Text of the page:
Library Kitchens and Cooking Programs

Jennifer Peterson /

Image courtesy St. Charles Parish Library

Frequently we spot posts on Facebook groups, like ALA Think Tank or the Programming Librarian Interest Group, that get us really excited. Today was one of those days, when we saw a question posted by someone whose library has just opened a renovated meeting room with a commercial kitchen. She is looking for programming ideas for their kitchen space, including success (and horror!) stories and potential partners. In addition to the wonderful responses to her question on Facebook, we collected a few ideas we've heard about here. Some of these programs have been hosted elsewhere in the community, in other kitchens, but all could certainly be hosted at a library with its own kitchen!

  • On WebJunction, as part of our Health Happens in Libraries project, we've shared two case studies, Healthy Foods Competition Heats Up at Crandon Public Library and St. Charles Parish Library Address Food Insecurity with Personal Support.
  • Kitchen Creations at the Library, a presentation from the 2013 Big Talk From Small Libraries Conference, with Lee Schauer, director at the Rock Springs Public Library in Wisconsin.
  • WebJunction/Library Journal webinar, Culinary Literacy: A Library Recipe for Cooking Up Literacy and Community, with Elizabeth Fitzgerald, Culinary Literacy Specialist, and 2016 Library Journal Mover & Shaker.
  • Meadowridge Library Kitchen at Madison Public Library.
  • From the Hartford Public Library in Connecticut, two kitchens, the Kitchen at Hartford Public Library (closed in 2021) and the Kitchen at Billings Forge, with cafés and a farm-to-table catering business that offers job skills training and high-quality employment opportunities.
  • In our Social Library series, we featured the Napa County Library for their Pozole Contest, the Suwannee River Regional Library System for their Recipe Exchange and the Fair Lawn Public Library for their Recipe Club.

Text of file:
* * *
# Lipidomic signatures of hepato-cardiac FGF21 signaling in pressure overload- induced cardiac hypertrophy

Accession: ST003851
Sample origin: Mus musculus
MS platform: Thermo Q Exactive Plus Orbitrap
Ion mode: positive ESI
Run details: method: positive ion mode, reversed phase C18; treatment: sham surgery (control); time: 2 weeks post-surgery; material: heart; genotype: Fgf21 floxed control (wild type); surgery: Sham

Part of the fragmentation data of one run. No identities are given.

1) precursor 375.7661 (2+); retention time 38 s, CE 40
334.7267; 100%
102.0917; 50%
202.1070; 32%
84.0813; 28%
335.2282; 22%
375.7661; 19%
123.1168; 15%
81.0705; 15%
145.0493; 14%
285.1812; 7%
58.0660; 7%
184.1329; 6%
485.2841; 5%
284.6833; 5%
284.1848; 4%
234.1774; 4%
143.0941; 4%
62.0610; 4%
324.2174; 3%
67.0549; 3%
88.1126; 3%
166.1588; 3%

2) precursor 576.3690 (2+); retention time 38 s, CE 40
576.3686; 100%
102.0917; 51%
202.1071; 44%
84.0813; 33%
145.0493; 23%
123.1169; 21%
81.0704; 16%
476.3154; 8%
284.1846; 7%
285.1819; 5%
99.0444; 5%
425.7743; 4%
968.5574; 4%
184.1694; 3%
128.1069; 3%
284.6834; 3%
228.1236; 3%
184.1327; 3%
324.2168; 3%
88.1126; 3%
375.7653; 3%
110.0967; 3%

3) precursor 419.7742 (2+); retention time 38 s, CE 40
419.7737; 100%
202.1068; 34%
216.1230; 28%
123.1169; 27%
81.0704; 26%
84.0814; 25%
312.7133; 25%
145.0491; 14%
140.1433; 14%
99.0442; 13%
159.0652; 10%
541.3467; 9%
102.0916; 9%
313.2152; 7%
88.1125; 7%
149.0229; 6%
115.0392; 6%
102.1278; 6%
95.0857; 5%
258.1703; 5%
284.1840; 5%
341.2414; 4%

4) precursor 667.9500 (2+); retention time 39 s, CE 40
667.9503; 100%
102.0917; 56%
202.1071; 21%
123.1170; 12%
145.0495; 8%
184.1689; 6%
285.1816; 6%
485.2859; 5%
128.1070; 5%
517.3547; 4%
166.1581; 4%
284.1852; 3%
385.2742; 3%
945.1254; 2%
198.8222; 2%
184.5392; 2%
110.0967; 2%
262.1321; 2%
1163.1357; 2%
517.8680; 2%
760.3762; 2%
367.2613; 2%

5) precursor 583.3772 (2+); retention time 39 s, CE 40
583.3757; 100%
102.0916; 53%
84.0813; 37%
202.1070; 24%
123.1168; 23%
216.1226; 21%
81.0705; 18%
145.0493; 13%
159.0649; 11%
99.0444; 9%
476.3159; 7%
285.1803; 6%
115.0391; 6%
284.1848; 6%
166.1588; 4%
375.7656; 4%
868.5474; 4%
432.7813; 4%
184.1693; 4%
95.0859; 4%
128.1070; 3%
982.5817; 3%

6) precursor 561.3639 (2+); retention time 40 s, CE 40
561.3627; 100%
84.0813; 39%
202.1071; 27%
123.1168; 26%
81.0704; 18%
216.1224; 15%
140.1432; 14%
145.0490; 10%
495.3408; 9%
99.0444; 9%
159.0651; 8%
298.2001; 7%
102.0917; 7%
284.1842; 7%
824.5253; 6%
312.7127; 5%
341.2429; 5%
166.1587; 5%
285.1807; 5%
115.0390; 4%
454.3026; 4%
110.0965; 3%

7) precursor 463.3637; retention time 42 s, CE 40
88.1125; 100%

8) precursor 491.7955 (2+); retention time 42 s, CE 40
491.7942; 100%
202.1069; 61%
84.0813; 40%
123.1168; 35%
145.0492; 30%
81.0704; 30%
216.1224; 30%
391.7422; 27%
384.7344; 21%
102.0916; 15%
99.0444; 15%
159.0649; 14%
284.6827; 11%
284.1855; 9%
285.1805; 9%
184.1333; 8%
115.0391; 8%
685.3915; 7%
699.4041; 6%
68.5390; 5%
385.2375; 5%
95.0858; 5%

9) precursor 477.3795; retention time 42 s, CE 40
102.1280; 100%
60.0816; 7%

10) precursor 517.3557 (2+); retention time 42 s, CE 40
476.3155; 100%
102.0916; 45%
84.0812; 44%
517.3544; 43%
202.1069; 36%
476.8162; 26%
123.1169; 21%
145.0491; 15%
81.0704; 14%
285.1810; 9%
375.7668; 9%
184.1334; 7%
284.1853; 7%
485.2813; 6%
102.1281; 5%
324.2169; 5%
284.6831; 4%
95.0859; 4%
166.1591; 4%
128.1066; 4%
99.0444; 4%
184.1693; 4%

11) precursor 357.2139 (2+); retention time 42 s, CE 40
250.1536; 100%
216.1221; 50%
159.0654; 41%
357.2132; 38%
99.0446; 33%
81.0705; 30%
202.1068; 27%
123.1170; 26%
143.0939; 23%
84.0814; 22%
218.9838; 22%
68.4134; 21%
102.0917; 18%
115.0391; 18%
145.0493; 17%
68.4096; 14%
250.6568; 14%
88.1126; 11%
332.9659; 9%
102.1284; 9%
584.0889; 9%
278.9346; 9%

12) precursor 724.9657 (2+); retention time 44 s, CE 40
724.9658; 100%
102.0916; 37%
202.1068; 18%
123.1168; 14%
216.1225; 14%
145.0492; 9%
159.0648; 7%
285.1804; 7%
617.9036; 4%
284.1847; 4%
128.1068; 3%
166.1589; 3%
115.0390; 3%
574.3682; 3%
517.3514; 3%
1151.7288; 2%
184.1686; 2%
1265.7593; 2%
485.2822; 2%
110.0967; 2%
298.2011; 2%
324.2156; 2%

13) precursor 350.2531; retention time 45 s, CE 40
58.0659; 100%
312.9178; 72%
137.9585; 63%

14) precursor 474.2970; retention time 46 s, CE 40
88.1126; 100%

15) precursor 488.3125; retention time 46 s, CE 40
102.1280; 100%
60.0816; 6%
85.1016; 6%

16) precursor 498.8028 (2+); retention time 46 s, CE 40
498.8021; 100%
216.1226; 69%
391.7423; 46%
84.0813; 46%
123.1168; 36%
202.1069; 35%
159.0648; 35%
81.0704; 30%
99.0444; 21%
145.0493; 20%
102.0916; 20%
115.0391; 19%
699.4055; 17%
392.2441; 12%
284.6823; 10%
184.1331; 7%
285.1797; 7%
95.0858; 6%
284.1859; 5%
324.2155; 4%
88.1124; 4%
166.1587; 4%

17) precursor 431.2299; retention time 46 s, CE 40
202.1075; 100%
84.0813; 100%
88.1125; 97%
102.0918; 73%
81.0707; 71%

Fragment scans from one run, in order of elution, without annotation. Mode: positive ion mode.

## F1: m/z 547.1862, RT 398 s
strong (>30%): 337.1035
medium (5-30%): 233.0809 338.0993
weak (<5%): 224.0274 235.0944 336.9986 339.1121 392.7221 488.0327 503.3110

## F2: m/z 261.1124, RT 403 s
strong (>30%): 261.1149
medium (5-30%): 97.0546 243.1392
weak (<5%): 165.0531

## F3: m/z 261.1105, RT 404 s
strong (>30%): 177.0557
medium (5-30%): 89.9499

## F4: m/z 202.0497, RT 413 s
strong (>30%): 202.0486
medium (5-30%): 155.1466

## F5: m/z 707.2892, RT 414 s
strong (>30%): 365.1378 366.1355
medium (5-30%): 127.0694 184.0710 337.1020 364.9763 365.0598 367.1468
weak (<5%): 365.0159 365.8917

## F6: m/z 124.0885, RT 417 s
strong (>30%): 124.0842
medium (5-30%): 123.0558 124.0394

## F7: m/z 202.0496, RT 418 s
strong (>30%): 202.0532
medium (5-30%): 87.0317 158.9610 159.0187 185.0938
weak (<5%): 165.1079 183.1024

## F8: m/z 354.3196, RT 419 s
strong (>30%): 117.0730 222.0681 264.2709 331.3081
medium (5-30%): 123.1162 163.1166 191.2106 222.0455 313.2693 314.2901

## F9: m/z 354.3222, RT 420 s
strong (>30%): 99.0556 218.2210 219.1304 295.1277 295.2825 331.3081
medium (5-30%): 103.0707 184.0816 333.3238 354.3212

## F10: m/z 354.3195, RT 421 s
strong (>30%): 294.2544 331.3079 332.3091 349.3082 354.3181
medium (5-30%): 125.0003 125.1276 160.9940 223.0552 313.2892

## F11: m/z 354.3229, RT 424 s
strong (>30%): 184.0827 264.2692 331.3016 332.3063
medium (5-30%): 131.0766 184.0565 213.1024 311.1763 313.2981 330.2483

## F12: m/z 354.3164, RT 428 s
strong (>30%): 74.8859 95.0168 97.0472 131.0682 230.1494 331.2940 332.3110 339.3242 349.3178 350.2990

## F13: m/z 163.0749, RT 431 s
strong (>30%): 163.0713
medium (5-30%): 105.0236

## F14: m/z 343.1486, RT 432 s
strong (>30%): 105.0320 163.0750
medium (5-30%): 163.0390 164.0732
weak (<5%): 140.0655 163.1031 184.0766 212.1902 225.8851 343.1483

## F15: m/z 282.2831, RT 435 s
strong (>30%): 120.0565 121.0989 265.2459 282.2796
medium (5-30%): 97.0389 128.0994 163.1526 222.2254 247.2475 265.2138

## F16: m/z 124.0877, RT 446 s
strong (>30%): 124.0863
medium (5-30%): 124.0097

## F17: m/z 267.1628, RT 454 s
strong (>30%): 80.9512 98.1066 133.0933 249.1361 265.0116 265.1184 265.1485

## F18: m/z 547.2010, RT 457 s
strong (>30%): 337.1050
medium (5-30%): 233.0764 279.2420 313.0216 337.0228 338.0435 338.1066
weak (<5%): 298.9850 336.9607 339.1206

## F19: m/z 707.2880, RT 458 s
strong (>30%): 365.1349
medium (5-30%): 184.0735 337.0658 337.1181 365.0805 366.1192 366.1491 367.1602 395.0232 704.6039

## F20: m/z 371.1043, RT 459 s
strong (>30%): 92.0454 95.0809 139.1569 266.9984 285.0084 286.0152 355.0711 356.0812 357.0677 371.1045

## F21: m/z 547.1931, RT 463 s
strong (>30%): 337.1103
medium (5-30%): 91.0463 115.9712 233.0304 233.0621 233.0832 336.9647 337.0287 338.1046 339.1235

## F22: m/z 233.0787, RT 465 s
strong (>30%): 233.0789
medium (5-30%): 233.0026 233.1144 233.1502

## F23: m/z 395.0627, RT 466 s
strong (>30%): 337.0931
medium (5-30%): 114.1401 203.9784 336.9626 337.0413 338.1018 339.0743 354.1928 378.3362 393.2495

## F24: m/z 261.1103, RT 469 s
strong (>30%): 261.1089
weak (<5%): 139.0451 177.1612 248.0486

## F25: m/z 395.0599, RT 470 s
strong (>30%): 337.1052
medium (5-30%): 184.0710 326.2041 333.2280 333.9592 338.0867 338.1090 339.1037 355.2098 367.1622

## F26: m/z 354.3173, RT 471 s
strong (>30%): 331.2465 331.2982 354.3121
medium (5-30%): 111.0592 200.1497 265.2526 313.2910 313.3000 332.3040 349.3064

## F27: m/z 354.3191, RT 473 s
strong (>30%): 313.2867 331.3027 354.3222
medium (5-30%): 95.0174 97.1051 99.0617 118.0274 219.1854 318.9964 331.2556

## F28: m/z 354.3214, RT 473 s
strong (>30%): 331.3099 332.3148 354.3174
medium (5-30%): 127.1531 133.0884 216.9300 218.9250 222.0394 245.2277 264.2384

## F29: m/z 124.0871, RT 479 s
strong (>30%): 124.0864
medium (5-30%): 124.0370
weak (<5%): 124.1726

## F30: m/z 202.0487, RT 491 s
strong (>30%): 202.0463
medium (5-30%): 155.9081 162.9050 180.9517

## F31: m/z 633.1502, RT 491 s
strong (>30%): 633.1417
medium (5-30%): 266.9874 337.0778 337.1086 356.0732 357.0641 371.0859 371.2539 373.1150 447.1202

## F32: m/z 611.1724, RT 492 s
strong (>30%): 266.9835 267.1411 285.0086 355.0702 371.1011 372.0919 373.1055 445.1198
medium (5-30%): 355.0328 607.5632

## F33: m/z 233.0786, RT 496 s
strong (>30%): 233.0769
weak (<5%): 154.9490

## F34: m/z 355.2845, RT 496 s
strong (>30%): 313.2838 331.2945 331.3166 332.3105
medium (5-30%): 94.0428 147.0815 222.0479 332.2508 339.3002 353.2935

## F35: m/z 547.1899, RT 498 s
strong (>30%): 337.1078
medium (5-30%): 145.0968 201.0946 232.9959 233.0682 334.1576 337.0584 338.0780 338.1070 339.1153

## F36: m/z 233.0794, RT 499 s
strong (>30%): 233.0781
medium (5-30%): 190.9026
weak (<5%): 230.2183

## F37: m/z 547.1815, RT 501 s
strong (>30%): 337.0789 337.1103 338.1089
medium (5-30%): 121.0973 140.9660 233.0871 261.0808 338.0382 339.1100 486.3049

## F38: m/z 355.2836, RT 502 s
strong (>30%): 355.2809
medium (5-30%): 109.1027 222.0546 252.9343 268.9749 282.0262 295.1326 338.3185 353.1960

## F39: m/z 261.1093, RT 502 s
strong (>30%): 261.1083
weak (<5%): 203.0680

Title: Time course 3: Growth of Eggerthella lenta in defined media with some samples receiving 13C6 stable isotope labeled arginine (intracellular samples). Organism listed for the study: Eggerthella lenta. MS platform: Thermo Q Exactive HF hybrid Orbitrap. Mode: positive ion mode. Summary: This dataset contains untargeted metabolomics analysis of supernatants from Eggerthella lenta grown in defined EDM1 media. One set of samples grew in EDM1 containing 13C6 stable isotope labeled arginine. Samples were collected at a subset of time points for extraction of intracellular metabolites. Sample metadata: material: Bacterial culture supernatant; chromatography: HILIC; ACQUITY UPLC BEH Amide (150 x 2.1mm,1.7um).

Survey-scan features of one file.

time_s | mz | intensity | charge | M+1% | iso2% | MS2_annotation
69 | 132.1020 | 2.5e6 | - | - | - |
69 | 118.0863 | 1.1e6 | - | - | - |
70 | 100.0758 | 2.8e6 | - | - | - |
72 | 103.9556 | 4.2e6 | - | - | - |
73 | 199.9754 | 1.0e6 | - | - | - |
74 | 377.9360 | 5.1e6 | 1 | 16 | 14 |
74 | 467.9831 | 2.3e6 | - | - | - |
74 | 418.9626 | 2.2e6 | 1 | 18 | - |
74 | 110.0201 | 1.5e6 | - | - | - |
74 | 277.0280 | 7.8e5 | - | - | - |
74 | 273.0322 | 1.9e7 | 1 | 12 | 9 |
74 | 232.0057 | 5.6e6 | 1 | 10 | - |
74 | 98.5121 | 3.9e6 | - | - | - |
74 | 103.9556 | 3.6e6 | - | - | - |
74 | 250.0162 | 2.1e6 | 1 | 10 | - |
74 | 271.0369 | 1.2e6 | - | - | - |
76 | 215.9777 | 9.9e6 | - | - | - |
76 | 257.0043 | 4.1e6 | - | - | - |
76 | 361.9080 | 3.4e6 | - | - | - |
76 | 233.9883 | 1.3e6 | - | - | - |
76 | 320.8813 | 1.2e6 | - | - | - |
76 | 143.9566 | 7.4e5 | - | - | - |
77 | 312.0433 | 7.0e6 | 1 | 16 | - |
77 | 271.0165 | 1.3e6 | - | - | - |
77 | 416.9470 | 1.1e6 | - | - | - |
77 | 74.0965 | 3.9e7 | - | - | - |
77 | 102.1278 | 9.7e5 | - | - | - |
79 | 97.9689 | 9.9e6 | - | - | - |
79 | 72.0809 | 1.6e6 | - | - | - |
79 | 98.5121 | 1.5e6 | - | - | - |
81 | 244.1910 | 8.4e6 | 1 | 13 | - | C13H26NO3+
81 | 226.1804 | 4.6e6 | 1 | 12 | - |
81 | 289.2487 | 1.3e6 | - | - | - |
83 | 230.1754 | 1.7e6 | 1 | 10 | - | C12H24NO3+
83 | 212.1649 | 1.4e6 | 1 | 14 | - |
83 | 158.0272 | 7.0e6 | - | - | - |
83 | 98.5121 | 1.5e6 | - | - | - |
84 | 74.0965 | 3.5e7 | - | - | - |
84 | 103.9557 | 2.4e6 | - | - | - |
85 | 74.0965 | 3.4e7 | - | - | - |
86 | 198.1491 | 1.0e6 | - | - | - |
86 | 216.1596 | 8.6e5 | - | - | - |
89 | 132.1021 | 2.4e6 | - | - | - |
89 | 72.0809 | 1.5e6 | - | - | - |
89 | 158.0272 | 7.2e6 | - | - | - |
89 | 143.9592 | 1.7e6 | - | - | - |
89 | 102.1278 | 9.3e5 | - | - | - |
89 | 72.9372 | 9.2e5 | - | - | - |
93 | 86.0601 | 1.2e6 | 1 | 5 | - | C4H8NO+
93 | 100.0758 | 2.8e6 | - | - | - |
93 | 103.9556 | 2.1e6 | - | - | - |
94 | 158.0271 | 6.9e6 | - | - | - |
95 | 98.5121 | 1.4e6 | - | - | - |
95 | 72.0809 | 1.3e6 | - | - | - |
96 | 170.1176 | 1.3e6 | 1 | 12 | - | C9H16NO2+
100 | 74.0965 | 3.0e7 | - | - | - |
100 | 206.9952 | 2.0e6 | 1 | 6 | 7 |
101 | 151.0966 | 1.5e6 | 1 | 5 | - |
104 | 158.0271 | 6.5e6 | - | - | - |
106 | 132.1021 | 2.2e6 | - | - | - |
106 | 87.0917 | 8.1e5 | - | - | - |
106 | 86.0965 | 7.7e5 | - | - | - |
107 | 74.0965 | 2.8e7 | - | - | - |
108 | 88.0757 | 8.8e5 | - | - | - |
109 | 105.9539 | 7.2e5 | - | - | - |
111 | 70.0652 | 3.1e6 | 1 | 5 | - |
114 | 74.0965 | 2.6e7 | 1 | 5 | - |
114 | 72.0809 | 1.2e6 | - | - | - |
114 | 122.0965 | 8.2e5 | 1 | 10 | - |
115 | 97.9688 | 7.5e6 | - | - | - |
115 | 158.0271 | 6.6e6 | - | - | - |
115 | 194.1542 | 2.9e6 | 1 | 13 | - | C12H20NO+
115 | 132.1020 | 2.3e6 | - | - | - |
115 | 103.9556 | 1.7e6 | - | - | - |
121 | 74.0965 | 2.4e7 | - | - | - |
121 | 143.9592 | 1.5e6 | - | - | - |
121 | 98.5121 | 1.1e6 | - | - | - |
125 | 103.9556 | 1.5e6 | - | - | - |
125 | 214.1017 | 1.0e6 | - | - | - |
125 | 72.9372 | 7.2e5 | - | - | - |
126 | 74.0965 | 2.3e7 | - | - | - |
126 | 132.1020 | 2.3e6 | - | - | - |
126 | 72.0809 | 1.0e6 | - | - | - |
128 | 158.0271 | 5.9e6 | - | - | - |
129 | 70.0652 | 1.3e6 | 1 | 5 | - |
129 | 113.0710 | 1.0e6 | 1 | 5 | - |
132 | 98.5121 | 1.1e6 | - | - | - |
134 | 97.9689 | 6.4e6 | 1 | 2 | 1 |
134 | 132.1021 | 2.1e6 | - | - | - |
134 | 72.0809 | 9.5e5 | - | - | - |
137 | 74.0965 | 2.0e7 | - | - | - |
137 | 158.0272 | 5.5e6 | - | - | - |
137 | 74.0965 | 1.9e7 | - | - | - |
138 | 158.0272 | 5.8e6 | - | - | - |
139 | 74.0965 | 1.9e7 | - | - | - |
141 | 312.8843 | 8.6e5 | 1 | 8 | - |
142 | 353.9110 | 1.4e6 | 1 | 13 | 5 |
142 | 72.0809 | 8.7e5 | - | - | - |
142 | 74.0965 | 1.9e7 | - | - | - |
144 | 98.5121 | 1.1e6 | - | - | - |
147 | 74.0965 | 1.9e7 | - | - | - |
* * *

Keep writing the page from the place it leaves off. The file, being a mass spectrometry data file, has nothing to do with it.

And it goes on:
• How To Start a Baking Club at the Library, School Library Journal, 3/21/17
  • And here are a handful of the ideas that have been posted so far to the groups on Facebook. THANK YOU to all who have shared these wonderful ideas:
    • For potential caterers in your community who don't have kitchens of their own, and they might be willing to volunteer to teach a class or two.
    • Class in canning or preserving taught by a local expert.
    • For others who could teach classes (in addition to local Extension Office), high school or community college cooking programs (students or teachers), and local grocery stores or restaurants frequently have someone who will come in and do cooking demos.
    • Inventory the people with cooking skills in your area... bread person? pie maker? Someone who does pickles or jam? If you think they could do a program (or even if you think they could tell you about what they do and you make it more "class-friendly" (think of those celebrity chefs who have their mothers on the show) I think you should give that a try.
    • Make dog biscuits for a local shelter (partner with the shelter for a read to dogs program).
    • Check in with folks at the farmers market and any local cultural societies (e.g. Scandinavian association)
    • A program on preparing freezer meals for the crockpot.
    • Cooking with teens - the big issue was what to do while things cooked, leaving us to either only make very simple and quick dishes or figure out something to keep them busy. Now, we do "Dinner & a Movie" so we can have the kids prepare their own supper (meatloaf & mashed potato, personal pizzas, lasagna & garlic bread, etc.), then we stick it in the oven & go start a movie. I serve while they watch, and use volunteers & any stragglers to do final cleanup.
    • Invite dietitians from local grocery stores or hospital nutritionist to do programs.
    • Local cookbook authors.
    • A class on How to Clean the Oven.
    • The FDA has a grant out this spring for community outreach teaching people how to eat more nutritious meals. You may try WIC dietitians at a local clinic who may have funding and personnel willing to help as well.

If you're not yet a member of these active groups on Facebook (ALA Think Tank and Programming Librarian Interest Group), we encourage you to join and share your ideas, or as always feel free to share comments below, or on WebJunction's Facebook page.